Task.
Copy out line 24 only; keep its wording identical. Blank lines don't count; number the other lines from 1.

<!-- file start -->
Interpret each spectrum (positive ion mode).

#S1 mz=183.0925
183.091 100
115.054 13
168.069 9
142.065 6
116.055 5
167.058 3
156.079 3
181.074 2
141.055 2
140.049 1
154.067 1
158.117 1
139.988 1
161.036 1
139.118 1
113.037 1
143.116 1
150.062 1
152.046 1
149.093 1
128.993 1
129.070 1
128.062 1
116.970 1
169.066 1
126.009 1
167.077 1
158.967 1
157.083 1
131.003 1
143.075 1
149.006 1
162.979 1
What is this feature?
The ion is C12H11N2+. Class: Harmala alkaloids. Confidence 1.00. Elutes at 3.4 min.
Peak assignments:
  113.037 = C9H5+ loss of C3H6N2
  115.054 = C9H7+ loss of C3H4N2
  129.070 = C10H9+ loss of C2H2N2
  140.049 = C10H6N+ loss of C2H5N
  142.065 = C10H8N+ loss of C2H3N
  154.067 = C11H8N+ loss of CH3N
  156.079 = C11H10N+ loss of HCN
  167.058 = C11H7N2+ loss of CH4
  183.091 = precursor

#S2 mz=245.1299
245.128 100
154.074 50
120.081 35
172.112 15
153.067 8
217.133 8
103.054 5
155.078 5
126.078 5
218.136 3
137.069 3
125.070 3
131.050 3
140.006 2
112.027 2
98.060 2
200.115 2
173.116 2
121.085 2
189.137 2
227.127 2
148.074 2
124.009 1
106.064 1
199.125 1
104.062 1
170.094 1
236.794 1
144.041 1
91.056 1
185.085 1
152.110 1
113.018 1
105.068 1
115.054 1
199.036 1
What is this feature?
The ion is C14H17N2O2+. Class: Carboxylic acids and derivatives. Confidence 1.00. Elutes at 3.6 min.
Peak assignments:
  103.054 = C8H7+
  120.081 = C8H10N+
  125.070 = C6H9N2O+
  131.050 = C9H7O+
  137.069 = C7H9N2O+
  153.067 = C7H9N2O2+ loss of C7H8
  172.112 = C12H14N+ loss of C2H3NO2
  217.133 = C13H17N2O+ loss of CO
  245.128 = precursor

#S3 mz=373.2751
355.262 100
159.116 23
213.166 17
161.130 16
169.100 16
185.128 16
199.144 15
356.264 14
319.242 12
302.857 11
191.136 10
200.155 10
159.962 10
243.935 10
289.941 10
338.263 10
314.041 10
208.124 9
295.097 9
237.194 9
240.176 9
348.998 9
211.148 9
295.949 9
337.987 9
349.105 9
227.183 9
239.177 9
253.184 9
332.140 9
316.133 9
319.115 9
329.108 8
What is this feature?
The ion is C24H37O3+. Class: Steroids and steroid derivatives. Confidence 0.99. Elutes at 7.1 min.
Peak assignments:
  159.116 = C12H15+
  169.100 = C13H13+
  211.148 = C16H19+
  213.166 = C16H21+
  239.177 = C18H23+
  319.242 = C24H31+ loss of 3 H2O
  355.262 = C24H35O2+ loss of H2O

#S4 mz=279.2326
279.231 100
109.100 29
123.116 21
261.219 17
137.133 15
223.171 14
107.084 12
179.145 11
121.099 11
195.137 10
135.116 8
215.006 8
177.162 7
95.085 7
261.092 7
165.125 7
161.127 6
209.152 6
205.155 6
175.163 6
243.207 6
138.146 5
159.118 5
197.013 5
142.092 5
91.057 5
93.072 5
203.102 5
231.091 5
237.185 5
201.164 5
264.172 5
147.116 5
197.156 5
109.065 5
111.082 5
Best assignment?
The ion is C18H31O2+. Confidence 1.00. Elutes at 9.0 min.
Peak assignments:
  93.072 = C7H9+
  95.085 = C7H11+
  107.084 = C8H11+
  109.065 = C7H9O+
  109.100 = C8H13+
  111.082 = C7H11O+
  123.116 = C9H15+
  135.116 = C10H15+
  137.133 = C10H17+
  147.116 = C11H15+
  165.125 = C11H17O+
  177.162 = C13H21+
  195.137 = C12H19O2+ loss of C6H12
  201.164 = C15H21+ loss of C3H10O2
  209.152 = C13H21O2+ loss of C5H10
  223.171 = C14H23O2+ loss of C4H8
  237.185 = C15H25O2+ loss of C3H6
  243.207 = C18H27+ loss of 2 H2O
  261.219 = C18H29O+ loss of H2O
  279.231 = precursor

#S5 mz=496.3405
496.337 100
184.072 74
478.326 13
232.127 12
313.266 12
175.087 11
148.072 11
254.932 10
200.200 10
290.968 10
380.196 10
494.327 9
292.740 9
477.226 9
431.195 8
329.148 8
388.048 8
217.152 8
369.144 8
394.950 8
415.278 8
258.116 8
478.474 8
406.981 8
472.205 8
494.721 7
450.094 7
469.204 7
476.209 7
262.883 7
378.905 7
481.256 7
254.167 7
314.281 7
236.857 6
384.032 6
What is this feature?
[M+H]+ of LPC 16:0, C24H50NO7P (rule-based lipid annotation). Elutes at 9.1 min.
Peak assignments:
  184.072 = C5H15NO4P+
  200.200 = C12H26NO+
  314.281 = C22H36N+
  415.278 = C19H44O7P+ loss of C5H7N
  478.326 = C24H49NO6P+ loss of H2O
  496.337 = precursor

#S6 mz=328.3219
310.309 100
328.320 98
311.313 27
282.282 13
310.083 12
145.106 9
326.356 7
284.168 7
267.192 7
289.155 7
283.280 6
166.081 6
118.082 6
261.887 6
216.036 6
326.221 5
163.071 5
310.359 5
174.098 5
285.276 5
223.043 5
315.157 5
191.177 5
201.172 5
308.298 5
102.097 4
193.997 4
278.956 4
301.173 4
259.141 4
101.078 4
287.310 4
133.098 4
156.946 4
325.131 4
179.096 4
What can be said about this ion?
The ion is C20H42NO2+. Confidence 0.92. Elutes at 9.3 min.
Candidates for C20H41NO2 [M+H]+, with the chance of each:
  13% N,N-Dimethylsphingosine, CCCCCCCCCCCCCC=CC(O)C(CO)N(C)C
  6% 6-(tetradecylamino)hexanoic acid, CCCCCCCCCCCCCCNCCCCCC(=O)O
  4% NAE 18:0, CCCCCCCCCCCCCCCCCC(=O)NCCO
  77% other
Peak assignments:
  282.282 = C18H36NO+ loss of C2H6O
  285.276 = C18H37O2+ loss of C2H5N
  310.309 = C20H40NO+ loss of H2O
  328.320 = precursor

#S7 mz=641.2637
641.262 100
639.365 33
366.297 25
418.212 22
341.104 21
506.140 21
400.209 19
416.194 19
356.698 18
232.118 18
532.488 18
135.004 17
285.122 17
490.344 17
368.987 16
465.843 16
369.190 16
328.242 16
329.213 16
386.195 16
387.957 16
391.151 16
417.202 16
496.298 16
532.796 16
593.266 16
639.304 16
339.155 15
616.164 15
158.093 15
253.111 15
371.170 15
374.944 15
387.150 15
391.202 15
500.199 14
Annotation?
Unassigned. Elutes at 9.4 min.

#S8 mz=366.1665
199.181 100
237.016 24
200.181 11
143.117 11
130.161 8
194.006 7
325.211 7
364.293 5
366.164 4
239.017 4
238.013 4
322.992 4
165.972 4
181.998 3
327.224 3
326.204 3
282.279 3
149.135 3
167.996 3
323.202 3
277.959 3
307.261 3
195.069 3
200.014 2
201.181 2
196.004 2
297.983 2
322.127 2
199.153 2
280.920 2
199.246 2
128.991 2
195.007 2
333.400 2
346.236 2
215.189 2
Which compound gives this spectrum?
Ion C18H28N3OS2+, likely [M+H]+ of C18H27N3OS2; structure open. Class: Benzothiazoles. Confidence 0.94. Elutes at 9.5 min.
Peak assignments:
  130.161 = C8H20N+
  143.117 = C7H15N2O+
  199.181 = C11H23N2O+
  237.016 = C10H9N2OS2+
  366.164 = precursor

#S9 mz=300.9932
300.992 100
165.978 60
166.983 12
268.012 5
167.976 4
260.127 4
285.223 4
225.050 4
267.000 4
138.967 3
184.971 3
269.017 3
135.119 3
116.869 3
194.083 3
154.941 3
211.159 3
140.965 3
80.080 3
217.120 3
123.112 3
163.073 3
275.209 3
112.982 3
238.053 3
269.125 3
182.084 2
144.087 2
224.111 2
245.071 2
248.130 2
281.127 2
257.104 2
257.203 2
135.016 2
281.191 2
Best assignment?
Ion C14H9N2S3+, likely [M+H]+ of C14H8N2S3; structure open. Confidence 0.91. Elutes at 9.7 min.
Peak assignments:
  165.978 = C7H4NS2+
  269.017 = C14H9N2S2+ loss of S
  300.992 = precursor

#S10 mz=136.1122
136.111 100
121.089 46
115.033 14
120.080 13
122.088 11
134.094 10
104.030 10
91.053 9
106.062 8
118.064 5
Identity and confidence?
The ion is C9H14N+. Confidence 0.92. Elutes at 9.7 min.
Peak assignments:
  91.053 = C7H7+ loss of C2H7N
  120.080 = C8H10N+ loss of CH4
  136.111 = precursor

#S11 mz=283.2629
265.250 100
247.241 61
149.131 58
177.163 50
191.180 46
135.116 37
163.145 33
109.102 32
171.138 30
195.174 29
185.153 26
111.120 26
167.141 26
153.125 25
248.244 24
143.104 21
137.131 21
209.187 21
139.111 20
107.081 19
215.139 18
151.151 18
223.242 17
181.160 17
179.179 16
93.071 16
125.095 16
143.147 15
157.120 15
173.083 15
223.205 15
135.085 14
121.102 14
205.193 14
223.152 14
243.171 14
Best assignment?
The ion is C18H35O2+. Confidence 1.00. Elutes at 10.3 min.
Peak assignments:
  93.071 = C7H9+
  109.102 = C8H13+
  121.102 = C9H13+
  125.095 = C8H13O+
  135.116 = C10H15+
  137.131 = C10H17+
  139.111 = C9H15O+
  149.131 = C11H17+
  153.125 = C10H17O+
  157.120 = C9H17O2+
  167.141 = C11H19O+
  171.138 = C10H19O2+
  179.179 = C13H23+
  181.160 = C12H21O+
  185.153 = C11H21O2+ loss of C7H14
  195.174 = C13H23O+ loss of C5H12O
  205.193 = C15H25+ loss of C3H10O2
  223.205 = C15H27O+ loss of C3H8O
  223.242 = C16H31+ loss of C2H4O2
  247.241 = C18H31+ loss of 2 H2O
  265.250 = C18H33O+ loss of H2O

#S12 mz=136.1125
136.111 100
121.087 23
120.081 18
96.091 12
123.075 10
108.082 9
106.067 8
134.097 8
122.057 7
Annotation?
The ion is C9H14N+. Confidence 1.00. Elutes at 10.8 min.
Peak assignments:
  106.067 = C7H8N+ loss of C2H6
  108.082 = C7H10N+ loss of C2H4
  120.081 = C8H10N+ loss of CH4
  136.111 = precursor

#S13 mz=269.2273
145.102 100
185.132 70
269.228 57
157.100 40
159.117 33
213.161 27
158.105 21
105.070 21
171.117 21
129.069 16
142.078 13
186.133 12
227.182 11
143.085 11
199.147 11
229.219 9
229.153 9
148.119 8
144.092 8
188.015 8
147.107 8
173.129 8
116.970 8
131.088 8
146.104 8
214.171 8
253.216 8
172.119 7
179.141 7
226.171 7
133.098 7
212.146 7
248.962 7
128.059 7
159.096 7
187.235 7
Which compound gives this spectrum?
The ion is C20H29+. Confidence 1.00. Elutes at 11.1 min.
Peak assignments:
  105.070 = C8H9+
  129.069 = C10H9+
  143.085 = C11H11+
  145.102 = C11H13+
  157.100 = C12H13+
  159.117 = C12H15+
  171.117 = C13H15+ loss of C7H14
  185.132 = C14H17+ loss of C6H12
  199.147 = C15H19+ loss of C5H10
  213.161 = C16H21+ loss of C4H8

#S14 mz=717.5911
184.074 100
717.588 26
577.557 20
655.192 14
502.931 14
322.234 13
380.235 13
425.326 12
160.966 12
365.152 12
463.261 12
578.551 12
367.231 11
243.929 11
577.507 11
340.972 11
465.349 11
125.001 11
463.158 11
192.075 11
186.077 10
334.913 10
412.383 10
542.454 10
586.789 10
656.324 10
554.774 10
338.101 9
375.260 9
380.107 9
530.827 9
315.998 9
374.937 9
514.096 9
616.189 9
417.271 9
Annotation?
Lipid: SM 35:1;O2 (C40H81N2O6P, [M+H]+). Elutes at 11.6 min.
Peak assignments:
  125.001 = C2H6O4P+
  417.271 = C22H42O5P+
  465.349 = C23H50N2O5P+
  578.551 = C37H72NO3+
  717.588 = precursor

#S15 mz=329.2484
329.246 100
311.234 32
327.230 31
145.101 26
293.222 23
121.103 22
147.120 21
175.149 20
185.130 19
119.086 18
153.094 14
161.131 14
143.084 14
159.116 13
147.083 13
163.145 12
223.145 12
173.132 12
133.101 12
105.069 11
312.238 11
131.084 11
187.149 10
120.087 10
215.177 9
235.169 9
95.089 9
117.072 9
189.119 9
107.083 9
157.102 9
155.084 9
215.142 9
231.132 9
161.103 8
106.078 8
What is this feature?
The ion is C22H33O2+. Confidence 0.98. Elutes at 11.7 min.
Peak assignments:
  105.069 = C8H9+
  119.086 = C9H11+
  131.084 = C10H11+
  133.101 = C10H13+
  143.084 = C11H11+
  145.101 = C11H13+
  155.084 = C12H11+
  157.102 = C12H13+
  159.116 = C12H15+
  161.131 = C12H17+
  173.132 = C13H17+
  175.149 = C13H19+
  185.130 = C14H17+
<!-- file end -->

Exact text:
129.070 1